- While overall unemployment is around 8 per cent, 29.1 per cent of young male veterans and 36.1 per cent of young female veterans age 18-24 were unemployed 2011—compared to 17.6 and 14.5 per cent, respectively, of nonveteran young men and women.
- Young American women still earn less than young American men, regardless of their educational background.
- According to some researchers, up to 95 per cent of job positions lost occurred in low-tech, middle-income jobs like bank tellers. Gains in jobs are going to workers at the top or the bottom, not in the middle.
- More college graduates are getting low-level jobs, period. U.S. bachelor’s degree holders are more likely to wait tables, tend bar or become food-service helpers than to be employed as engineers, physicists, chemists or mathematicians combined — 100,000 versus 90,000.
- More recent grads are working in administrative jobs than in all professional computer jobs out there — 163,000 versus 100,000.
- More college grads are cashiers, retail clerks or customer representatives than engineers – 125,000 versus 80,000, to be exact.
- Of young Americans aged 18-34, half have taken a job they didn’t want in order to pay bills.
- Of young college graduates from the class of ’08 to today, four in 10 took jobs just to get by.
- 24 per cent of young Americans aged 18 to 34 said they took an unpaid job for work experience.
- According to new U.S. government projections, only three of the 30 occupations with the largest projected number of job openings in the next eight years will require a bachelor’s degree or higher. Most job openings by 2020 will be in low-wage professions like retail sales, fast food and truck driving.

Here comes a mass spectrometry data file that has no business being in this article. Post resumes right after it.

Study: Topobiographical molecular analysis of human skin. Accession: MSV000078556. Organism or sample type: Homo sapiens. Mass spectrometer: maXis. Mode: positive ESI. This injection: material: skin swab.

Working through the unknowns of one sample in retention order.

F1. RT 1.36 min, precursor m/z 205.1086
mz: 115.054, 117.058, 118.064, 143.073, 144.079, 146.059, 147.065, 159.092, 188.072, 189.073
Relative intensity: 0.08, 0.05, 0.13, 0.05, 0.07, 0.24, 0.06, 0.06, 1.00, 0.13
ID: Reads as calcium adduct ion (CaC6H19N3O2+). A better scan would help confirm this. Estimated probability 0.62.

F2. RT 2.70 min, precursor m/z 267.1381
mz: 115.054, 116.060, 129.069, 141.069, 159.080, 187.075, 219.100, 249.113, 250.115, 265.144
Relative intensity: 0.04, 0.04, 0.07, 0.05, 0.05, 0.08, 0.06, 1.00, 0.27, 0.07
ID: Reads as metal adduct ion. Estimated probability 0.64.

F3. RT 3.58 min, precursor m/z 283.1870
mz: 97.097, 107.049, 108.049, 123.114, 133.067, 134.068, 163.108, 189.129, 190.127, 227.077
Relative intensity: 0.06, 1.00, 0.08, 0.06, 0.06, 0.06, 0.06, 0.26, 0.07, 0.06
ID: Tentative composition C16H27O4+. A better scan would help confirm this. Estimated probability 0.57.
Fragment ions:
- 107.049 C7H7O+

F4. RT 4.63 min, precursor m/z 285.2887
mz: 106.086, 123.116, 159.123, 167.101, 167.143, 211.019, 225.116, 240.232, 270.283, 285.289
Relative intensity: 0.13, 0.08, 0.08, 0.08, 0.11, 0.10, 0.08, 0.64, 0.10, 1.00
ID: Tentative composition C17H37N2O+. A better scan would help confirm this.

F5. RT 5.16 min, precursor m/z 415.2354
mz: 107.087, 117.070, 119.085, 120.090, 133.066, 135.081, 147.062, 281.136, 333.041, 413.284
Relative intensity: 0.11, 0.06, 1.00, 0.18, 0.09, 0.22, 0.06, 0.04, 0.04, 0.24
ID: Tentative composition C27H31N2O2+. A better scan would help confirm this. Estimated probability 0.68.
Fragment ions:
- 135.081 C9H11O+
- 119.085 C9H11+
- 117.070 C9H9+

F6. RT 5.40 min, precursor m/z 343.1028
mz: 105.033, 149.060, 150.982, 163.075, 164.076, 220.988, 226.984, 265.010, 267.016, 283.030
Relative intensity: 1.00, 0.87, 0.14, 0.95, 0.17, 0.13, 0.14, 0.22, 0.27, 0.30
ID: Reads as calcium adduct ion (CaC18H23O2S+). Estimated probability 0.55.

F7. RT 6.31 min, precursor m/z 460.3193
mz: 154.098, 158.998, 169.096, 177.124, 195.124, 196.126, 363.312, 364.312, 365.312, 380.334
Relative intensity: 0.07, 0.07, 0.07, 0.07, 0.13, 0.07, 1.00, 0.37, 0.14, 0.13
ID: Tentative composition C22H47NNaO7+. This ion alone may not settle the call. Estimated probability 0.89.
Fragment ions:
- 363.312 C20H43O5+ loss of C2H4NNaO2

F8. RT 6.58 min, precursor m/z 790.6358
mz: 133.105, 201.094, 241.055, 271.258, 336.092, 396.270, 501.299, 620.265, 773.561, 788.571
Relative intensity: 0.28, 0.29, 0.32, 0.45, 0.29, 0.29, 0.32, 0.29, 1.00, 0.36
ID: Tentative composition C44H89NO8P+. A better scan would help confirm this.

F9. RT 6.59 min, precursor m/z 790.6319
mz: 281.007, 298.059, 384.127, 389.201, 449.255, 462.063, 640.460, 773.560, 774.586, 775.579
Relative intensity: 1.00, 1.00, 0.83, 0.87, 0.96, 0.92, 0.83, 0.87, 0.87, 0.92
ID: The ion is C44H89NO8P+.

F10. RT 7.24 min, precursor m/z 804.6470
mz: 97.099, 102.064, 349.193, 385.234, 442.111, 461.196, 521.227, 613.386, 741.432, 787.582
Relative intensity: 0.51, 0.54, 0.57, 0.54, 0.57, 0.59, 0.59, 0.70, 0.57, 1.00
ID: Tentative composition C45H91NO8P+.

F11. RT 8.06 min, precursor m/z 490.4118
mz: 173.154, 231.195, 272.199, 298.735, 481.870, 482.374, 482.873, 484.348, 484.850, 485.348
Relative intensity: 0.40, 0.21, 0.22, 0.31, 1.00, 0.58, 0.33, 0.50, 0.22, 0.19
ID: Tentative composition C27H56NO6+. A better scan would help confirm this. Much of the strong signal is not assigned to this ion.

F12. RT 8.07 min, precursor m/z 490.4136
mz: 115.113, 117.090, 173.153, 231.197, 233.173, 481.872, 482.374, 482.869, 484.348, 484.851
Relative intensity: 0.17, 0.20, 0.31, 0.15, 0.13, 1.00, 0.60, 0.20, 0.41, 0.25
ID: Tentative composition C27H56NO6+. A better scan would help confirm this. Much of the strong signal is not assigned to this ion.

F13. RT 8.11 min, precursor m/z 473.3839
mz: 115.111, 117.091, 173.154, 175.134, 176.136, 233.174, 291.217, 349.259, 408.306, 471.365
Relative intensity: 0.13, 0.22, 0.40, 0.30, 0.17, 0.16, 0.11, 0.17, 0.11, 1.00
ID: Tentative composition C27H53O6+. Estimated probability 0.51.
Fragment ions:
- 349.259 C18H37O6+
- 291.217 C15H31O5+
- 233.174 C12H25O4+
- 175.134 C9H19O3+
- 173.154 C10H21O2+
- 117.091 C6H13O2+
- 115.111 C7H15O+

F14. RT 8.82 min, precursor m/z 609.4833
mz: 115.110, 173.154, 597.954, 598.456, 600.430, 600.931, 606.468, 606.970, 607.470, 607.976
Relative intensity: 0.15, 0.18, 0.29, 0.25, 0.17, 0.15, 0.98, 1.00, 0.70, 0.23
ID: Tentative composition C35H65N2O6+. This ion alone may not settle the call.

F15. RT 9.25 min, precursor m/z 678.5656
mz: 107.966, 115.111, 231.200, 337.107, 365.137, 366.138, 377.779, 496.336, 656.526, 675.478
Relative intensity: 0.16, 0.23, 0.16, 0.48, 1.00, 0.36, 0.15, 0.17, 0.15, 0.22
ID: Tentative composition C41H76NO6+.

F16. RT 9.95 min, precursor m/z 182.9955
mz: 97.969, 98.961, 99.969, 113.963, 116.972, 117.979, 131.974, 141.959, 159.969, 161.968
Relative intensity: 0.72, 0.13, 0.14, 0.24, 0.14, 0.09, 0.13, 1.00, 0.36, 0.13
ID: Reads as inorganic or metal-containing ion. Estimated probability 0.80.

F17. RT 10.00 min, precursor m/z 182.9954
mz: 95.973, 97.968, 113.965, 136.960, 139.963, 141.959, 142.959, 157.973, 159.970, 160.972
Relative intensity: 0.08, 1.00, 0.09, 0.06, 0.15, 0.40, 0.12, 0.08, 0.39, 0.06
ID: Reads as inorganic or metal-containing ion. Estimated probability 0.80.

- More than 35 per cent of young Americans went back to school because of the economy.
- 31 per cent of young Americans postponed getting married or having a baby due to their financial situation.
- Since 2006, 40 per cent of college grads have put off major purchases like buying homes or cars.
- One in four young Americans moved back in with their parents AFTER living on their own.
- Median earnings for young African Americans are only 75 per cent of the earnings of whites. For young Latinos, the number is even lower — 68 per cent.
- Between 2000 and 2011, the wages of young high school grads declined by 11.1 per cent; of young college grads, 5.4 per cent.
- Almost half – 41.3 per cent – of 25 to 34-year-old young Americans spend more than 30 per cent of their income on rent every month.
- The majority of recession-era college grads rely on financial help from their families.
- Credit card debt has risen 81 per cent among young Americans aged 25-34 since 1989.
- The student loan default rate rose 31 per cent over just two years.
- Student loan debt is reaching debt-bubble proportions — it recently topped $1 trillion (and exceeds total credit card debt in the United States).
- Two out of three college students now graduate with student loan debt. Average tuition is three times higher today than in 1980.
- Average student loan debt is now more than $25,000.
- African American students are more likely to take out student loans and graduate, on average, with higher levels of debt.
- Federal student loan default rate is 8.8 per cent and projected to rise.
- Of employed young Americans aged 18-34, less than half think they have the education and training they need to get ahead in their jobs today.
- More than 53 per cent of U.S. companies say they’re having trouble finding skilled non-managerial employees, in spite of the high number of unemployed Americans.